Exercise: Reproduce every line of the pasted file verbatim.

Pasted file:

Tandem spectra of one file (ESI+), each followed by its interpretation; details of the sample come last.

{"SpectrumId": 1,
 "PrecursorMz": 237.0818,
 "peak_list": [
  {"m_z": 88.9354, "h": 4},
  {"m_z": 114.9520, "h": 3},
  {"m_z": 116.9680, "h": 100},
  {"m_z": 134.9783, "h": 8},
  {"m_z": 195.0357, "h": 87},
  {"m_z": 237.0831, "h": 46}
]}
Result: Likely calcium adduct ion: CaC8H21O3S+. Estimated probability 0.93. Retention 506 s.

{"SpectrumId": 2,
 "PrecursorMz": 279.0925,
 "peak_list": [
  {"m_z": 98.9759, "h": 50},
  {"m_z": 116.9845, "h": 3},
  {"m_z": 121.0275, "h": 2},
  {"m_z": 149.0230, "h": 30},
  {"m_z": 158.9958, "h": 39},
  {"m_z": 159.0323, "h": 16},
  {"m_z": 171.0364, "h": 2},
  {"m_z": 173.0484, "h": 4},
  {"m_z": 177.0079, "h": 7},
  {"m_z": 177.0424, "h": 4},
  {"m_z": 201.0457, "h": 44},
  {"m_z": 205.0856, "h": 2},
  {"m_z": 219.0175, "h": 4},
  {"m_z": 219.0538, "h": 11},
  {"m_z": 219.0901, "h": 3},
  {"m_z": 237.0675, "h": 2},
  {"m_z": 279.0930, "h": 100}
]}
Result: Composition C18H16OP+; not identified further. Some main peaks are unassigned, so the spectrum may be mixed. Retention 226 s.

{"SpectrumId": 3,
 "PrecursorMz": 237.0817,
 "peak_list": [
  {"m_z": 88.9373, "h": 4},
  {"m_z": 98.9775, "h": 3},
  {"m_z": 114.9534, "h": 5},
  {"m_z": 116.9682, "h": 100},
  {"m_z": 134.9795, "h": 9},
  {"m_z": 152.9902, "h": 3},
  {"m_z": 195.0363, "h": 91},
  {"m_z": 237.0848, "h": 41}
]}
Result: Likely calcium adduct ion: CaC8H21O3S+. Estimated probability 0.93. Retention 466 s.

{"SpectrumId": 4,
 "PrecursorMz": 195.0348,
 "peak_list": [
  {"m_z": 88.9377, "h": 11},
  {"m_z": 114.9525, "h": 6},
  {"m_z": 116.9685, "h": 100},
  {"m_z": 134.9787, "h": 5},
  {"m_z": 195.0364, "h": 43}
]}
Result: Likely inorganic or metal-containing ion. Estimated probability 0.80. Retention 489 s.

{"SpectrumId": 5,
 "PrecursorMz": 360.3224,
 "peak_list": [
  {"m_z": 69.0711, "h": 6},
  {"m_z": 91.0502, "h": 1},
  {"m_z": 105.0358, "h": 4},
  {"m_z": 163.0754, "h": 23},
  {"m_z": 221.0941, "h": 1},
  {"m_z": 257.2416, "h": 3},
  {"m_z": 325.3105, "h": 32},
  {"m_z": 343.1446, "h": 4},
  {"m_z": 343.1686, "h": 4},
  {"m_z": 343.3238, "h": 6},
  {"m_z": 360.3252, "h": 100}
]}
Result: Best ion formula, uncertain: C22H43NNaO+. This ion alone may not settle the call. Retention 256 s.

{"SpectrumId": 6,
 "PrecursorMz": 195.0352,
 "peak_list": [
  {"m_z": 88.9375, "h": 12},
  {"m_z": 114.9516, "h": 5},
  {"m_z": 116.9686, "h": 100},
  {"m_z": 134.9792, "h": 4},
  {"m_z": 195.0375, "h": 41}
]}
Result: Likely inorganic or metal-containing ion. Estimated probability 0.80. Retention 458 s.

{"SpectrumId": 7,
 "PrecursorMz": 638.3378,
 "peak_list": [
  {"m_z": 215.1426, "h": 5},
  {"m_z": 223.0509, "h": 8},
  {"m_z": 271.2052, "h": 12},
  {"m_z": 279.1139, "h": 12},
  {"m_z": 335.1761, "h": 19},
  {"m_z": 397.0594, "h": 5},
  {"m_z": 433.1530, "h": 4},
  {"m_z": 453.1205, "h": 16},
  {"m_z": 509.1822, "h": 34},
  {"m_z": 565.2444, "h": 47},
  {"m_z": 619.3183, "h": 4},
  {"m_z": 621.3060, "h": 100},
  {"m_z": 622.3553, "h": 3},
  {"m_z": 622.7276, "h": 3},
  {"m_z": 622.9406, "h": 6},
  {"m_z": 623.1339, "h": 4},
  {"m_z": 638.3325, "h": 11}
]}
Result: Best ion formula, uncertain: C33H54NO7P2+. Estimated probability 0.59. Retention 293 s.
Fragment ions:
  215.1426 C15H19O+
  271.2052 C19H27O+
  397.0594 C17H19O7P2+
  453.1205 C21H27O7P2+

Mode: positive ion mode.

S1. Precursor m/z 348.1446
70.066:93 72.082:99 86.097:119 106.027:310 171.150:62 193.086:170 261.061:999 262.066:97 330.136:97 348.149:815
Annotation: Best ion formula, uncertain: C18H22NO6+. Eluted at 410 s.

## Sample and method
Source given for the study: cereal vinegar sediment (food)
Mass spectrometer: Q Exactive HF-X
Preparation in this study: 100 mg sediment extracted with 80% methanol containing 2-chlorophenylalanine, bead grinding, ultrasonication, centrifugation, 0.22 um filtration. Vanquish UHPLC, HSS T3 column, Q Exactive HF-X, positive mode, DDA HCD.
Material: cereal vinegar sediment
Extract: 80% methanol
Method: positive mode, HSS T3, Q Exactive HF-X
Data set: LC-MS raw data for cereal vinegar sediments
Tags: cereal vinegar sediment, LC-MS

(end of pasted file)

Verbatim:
Tandem spectra of one file (ESI+), each followed by its interpretation; details of the sample come last.

{"SpectrumId": 1,
 "PrecursorMz": 237.0818,
 "peak_list": [
  {"m_z": 88.9354, "h": 4},
  {"m_z": 114.9520, "h": 3},
  {"m_z": 116.9680, "h": 100},
  {"m_z": 134.9783, "h": 8},
  {"m_z": 195.0357, "h": 87},
  {"m_z": 237.0831, "h": 46}
]}
Result: Likely calcium adduct ion: CaC8H21O3S+. Estimated probability 0.93. Retention 506 s.

{"SpectrumId": 2,
 "PrecursorMz": 279.0925,
 "peak_list": [
  {"m_z": 98.9759, "h": 50},
  {"m_z": 116.9845, "h": 3},
  {"m_z": 121.0275, "h": 2},
  {"m_z": 149.0230, "h": 30},
  {"m_z": 158.9958, "h": 39},
  {"m_z": 159.0323, "h": 16},
  {"m_z": 171.0364, "h": 2},
  {"m_z": 173.0484, "h": 4},
  {"m_z": 177.0079, "h": 7},
  {"m_z": 177.0424, "h": 4},
  {"m_z": 201.0457, "h": 44},
  {"m_z": 205.0856, "h": 2},
  {"m_z": 219.0175, "h": 4},
  {"m_z": 219.0538, "h": 11},
  {"m_z": 219.0901, "h": 3},
  {"m_z": 237.0675, "h": 2},
  {"m_z": 279.0930, "h": 100}
]}
Result: Composition C18H16OP+; not identified further. Some main peaks are unassigned, so the spectrum may be mixed. Retention 226 s.

{"SpectrumId": 3,
 "PrecursorMz": 237.0817,
 "peak_list": [
  {"m_z": 88.9373, "h": 4},
  {"m_z": 98.9775, "h": 3},
  {"m_z": 114.9534, "h": 5},
  {"m_z": 116.9682, "h": 100},
  {"m_z": 134.9795, "h": 9},
  {"m_z": 152.9902, "h": 3},
  {"m_z": 195.0363, "h": 91},
  {"m_z": 237.0848, "h": 41}
]}
Result: Likely calcium adduct ion: CaC8H21O3S+. Estimated probability 0.93. Retention 466 s.

{"SpectrumId": 4,
 "PrecursorMz": 195.0348,
 "peak_list": [
  {"m_z": 88.9377, "h": 11},
  {"m_z": 114.9525, "h": 6},
  {"m_z": 116.9685, "h": 100},
  {"m_z": 134.9787, "h": 5},
  {"m_z": 195.0364, "h": 43}
]}
Result: Likely inorganic or metal-containing ion. Estimated probability 0.80. Retention 489 s.

{"SpectrumId": 5,
 "PrecursorMz": 360.3224,
 "peak_list": [
  {"m_z": 69.0711, "h": 6},
  {"m_z": 91.0502, "h": 1},
  {"m_z": 105.0358, "h": 4},
  {"m_z": 163.0754, "h": 23},
  {"m_z": 221.0941, "h": 1},
  {"m_z": 257.2416, "h": 3},
  {"m_z": 325.3105, "h": 32},
  {"m_z": 343.1446, "h": 4},
  {"m_z": 343.1686, "h": 4},
  {"m_z": 343.3238, "h": 6},
  {"m_z": 360.3252, "h": 100}
]}
Result: Best ion formula, uncertain: C22H43NNaO+. This ion alone may not settle the call. Retention 256 s.

{"SpectrumId": 6,
 "PrecursorMz": 195.0352,
 "peak_list": [
  {"m_z": 88.9375, "h": 12},
  {"m_z": 114.9516, "h": 5},
  {"m_z": 116.9686, "h": 100},
  {"m_z": 134.9792, "h": 4},
  {"m_z": 195.0375, "h": 41}
]}
Result: Likely inorganic or metal-containing ion. Estimated probability 0.80. Retention 458 s.

{"SpectrumId": 7,
 "PrecursorMz": 638.3378,
 "peak_list": [
  {"m_z": 215.1426, "h": 5},
  {"m_z": 223.0509, "h": 8},
  {"m_z": 271.2052, "h": 12},
  {"m_z": 279.1139, "h": 12},
  {"m_z": 335.1761, "h": 19},
  {"m_z": 397.0594, "h": 5},
  {"m_z": 433.1530, "h": 4},
  {"m_z": 453.1205, "h": 16},
  {"m_z": 509.1822, "h": 34},
  {"m_z": 565.2444, "h": 47},
  {"m_z": 619.3183, "h": 4},
  {"m_z": 621.3060, "h": 100},
  {"m_z": 622.3553, "h": 3},
  {"m_z": 622.7276, "h": 3},
  {"m_z": 622.9406, "h": 6},
  {"m_z": 623.1339, "h": 4},
  {"m_z": 638.3325, "h": 11}
]}
Result: Best ion formula, uncertain: C33H54NO7P2+. Estimated probability 0.59. Retention 293 s.
Fragment ions:
  215.1426 C15H19O+
  271.2052 C19H27O+
  397.0594 C17H19O7P2+
  453.1205 C21H27O7P2+

Mode: positive ion mode.

S1. Precursor m/z 348.1446
70.066:93 72.082:99 86.097:119 106.027:310 171.150:62 193.086:170 261.061:999 262.066:97 330.136:97 348.149:815
Annotation: Best ion formula, uncertain: C18H22NO6+. Eluted at 410 s.

## Sample and method
Source given for the study: cereal vinegar sediment (food)
Mass spectrometer: Q Exactive HF-X
Preparation in this study: 100 mg sediment extracted with 80% methanol containing 2-chlorophenylalanine, bead grinding, ultrasonication, centrifugation, 0.22 um filtration. Vanquish UHPLC, HSS T3 column, Q Exactive HF-X, positive mode, DDA HCD.
Material: cereal vinegar sediment
Extract: 80% methanol
Method: positive mode, HSS T3, Q Exactive HF-X
Data set: LC-MS raw data for cereal vinegar sediments
Tags: cereal vinegar sediment, LC-MS